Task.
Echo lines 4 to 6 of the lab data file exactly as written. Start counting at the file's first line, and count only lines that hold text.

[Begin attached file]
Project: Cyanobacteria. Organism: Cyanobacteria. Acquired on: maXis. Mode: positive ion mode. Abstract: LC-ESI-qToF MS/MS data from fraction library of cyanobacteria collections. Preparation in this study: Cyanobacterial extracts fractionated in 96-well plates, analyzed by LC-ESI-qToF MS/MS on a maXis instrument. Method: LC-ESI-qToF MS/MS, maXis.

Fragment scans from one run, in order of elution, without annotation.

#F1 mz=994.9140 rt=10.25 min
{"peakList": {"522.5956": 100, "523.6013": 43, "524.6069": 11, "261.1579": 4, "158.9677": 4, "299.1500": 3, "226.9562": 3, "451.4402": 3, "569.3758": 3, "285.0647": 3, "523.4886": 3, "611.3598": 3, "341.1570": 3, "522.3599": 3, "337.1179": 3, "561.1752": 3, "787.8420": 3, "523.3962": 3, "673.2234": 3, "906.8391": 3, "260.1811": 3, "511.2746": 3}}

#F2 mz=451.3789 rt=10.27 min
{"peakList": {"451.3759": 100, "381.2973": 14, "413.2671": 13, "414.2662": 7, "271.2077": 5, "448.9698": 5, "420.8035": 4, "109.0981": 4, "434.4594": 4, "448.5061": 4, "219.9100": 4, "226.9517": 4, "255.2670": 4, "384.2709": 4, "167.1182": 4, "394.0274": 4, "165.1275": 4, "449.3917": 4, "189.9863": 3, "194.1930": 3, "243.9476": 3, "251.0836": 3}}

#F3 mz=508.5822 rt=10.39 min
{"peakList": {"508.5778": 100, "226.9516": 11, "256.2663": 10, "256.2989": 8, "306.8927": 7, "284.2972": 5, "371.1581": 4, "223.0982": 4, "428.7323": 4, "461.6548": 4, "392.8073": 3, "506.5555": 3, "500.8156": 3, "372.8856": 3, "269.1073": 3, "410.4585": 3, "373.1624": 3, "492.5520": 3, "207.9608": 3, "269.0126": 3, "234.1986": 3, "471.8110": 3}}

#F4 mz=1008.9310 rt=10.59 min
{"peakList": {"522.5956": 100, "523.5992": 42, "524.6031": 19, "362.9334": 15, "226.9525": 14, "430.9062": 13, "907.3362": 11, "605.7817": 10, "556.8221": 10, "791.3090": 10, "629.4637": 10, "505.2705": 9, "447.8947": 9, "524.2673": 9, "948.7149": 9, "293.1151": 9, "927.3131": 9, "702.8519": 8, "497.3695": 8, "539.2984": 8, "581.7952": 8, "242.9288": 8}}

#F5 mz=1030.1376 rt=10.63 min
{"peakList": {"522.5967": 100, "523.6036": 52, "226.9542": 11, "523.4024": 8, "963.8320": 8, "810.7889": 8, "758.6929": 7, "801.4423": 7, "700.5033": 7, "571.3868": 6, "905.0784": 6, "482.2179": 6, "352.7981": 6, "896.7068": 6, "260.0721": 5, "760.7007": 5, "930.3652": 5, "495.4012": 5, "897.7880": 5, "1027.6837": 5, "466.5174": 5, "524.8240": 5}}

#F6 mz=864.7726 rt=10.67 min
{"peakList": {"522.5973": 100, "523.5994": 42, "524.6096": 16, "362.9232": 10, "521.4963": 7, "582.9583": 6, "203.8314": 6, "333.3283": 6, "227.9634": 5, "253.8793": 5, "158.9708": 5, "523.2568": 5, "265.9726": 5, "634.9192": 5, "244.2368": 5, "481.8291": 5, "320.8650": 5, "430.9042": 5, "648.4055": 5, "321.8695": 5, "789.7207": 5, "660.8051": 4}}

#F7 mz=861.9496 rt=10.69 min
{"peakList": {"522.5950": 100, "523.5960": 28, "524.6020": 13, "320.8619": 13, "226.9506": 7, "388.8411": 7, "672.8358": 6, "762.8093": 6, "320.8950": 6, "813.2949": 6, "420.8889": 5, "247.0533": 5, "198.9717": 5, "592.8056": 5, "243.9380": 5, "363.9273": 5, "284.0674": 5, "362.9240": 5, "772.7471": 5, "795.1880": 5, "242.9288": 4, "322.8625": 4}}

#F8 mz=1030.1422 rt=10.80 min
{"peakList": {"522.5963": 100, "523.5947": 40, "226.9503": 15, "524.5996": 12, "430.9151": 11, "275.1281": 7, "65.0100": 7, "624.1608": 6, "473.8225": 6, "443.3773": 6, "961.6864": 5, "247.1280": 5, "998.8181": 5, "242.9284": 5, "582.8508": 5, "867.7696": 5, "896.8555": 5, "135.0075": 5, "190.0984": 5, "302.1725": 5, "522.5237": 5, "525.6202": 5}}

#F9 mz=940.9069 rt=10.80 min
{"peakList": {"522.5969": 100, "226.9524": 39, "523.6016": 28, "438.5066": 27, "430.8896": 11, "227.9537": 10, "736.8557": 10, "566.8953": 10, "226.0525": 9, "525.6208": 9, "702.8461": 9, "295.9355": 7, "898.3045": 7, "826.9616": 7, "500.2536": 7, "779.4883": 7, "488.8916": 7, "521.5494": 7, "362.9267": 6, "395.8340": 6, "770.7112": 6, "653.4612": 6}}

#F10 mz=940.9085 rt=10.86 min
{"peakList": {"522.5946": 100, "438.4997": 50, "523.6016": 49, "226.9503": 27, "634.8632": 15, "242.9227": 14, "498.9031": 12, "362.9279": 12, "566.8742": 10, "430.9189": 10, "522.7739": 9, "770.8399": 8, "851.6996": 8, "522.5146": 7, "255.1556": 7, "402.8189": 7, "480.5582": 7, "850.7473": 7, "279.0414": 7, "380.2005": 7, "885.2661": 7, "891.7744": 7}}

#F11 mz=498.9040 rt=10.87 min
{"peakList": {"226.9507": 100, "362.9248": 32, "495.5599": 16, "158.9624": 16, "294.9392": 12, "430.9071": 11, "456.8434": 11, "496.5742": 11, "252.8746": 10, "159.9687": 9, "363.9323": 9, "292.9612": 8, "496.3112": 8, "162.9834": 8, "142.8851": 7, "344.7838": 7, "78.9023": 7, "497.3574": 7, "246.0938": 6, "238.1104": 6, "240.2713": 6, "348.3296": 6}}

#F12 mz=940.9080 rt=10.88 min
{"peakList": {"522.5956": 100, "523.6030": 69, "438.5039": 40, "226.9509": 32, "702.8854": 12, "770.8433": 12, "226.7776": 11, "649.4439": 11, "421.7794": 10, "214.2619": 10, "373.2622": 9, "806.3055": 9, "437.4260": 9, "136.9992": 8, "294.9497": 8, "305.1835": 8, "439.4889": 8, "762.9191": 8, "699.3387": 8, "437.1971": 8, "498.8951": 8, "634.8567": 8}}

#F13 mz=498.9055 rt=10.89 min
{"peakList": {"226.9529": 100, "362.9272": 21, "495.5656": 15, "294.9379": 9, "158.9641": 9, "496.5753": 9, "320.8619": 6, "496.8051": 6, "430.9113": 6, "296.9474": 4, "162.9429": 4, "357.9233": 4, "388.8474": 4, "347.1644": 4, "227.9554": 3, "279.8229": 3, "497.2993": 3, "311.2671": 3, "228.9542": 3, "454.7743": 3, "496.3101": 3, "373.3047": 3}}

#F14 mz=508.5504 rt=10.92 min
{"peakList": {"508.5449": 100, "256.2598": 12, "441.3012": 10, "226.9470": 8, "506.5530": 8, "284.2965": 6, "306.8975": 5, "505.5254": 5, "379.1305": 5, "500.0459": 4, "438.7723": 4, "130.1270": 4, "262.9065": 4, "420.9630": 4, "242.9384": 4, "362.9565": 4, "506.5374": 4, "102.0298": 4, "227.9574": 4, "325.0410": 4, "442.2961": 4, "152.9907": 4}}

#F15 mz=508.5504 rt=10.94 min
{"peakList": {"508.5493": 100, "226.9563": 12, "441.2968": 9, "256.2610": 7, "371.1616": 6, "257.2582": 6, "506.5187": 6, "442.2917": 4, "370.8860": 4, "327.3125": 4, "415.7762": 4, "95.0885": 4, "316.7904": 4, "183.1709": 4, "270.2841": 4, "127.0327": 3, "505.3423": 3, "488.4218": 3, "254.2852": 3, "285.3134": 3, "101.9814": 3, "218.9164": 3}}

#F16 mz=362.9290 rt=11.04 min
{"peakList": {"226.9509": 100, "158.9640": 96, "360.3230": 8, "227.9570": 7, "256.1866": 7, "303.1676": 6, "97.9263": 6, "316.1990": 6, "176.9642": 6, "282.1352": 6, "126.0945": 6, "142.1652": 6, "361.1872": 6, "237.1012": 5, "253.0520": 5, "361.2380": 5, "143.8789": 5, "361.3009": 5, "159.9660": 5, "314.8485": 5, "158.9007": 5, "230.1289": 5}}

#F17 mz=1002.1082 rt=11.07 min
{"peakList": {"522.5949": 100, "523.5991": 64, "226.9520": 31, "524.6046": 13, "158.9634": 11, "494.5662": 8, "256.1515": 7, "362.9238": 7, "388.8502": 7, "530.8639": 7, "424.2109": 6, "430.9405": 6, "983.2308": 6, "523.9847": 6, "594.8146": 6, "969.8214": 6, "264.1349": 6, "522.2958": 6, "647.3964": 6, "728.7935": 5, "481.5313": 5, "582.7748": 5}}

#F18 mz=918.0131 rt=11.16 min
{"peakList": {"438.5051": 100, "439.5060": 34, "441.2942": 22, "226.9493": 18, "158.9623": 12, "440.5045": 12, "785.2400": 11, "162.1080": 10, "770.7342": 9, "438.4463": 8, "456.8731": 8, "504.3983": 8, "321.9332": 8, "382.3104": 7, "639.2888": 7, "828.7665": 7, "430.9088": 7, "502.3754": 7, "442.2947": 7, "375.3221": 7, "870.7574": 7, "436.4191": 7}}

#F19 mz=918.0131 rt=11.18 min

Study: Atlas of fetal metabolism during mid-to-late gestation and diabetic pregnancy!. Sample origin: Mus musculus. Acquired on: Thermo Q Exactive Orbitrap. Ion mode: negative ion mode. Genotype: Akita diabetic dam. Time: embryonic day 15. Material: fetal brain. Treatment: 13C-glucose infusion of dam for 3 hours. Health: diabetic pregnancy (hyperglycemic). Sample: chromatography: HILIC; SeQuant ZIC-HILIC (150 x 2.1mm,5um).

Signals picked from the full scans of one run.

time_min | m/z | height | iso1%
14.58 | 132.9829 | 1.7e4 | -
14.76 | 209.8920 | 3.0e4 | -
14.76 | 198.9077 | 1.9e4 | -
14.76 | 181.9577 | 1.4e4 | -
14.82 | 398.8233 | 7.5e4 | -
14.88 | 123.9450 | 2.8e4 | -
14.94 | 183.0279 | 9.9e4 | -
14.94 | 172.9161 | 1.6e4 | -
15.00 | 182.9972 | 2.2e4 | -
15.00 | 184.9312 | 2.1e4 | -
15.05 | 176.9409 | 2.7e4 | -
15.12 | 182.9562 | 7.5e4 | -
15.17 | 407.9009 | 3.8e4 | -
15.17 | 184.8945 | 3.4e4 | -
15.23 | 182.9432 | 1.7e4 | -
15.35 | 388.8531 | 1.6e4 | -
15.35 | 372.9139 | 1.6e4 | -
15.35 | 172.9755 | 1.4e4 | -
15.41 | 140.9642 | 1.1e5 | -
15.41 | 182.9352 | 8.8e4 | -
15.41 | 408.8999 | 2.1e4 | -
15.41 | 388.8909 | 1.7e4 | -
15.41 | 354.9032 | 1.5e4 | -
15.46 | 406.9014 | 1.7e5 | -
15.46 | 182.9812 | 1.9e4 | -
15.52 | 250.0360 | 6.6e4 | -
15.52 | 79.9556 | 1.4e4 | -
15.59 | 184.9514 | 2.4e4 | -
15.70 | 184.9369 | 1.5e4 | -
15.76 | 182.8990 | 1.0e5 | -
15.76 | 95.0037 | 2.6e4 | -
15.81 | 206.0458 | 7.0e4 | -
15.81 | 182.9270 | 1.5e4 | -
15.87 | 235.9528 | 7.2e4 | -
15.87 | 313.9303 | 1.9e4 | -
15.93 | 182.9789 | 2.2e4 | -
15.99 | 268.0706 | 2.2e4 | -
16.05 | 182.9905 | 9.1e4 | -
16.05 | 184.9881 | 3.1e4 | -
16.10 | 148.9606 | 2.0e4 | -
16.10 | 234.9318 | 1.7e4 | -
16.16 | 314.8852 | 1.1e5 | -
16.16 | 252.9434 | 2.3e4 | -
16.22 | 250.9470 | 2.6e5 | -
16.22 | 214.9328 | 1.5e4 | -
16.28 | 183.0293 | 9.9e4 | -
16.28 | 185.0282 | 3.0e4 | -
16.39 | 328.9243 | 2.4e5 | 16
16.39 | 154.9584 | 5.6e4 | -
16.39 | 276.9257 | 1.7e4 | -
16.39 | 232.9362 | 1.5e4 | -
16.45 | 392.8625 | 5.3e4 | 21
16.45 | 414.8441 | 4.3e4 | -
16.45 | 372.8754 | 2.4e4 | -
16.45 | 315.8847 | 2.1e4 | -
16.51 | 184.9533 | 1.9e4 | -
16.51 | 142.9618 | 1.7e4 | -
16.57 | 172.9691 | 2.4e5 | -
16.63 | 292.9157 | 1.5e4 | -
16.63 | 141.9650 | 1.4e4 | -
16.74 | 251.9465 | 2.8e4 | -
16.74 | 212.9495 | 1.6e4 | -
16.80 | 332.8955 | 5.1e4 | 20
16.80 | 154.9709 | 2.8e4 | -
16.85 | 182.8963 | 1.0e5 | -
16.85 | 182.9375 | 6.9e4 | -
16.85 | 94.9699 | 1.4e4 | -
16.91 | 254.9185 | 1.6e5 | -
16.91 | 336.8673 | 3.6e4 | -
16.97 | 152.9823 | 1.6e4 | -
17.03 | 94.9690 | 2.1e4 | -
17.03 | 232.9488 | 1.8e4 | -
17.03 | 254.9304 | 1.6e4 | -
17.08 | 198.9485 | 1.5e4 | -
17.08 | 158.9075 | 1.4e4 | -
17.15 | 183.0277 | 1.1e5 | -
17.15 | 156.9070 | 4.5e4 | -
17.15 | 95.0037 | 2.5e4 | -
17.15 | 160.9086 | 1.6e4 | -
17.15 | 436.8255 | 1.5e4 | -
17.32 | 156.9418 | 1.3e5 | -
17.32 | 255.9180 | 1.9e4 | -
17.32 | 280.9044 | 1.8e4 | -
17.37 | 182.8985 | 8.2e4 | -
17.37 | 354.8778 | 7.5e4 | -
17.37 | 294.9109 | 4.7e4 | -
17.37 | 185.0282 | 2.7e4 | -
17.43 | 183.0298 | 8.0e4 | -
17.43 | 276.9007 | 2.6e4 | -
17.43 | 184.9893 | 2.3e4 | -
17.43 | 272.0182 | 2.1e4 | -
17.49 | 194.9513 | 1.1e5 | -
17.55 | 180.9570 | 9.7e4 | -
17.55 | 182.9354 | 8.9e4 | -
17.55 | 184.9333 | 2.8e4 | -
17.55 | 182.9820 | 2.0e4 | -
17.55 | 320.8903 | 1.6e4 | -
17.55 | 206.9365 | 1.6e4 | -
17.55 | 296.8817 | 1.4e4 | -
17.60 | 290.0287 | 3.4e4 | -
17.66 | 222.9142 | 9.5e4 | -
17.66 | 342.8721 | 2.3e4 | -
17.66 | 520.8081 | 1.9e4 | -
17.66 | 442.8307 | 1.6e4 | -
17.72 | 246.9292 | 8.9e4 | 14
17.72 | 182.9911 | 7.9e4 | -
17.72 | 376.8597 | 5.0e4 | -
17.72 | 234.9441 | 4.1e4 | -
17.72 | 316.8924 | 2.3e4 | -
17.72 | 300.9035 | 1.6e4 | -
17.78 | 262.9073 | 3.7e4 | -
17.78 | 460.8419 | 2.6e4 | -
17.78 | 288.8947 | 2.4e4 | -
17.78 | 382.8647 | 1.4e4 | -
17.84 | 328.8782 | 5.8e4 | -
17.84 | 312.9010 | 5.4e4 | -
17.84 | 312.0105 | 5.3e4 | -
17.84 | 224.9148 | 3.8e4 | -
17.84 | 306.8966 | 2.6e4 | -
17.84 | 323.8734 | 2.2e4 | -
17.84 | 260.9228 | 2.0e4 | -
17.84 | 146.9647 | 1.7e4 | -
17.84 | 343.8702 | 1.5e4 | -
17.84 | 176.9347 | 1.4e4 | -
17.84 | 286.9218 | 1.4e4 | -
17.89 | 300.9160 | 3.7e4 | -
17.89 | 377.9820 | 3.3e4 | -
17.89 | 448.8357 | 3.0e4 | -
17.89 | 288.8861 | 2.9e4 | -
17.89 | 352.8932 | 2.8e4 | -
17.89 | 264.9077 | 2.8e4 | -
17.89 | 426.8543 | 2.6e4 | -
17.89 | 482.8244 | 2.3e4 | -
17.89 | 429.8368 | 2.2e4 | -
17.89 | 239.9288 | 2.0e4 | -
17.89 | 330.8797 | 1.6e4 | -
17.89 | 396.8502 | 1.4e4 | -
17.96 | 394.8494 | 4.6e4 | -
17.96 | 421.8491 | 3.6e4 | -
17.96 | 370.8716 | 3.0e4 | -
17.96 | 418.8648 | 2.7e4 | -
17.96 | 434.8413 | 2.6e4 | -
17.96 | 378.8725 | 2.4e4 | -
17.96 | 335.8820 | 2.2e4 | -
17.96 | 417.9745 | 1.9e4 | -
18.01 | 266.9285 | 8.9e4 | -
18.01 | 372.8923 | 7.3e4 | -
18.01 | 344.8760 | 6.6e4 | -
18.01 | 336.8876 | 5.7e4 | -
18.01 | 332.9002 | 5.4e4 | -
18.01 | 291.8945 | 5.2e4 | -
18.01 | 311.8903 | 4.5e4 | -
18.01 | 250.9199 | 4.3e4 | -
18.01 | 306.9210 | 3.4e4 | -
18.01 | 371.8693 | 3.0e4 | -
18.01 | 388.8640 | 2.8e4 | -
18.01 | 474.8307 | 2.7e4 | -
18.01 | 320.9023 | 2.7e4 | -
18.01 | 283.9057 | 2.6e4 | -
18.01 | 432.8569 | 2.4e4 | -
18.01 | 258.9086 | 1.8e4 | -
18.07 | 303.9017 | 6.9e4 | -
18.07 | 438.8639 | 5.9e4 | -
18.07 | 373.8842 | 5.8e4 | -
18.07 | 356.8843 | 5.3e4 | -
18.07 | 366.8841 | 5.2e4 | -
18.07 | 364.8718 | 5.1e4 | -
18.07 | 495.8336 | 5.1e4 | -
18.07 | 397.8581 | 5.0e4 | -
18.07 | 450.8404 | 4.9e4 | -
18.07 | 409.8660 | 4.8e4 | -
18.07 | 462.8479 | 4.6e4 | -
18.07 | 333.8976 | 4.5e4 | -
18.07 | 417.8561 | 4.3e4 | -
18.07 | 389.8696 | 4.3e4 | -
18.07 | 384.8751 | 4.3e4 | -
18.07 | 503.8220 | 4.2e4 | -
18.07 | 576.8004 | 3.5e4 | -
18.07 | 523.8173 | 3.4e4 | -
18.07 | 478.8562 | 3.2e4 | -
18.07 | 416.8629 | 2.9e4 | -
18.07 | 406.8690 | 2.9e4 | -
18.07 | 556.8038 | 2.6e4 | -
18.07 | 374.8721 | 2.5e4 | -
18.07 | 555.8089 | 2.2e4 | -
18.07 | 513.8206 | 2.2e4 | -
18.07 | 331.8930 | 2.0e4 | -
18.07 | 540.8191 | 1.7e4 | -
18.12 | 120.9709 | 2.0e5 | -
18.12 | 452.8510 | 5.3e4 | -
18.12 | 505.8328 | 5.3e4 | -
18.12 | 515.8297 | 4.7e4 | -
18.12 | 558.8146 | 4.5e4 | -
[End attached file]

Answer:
{"peakList": {"522.5956": 100, "523.6013": 43, "524.6069": 11, "261.1579": 4, "158.9677": 4, "299.1500": 3, "226.9562": 3, "451.4402": 3, "569.3758": 3, "285.0647": 3, "523.4886": 3, "611.3598": 3, "341.1570": 3, "522.3599": 3, "337.1179": 3, "561.1752": 3, "787.8420": 3, "523.3962": 3, "673.2234": 3, "906.8391": 3, "260.1811": 3, "511.2746": 3}}

#F2 mz=451.3789 rt=10.27 min
{"peakList": {"451.3759": 100, "381.2973": 14, "413.2671": 13, "414.2662": 7, "271.2077": 5, "448.9698": 5, "420.8035": 4, "109.0981": 4, "434.4594": 4, "448.5061": 4, "219.9100": 4, "226.9517": 4, "255.2670": 4, "384.2709": 4, "167.1182": 4, "394.0274": 4, "165.1275": 4, "449.3917": 4, "189.9863": 3, "194.1930": 3, "243.9476": 3, "251.0836": 3}}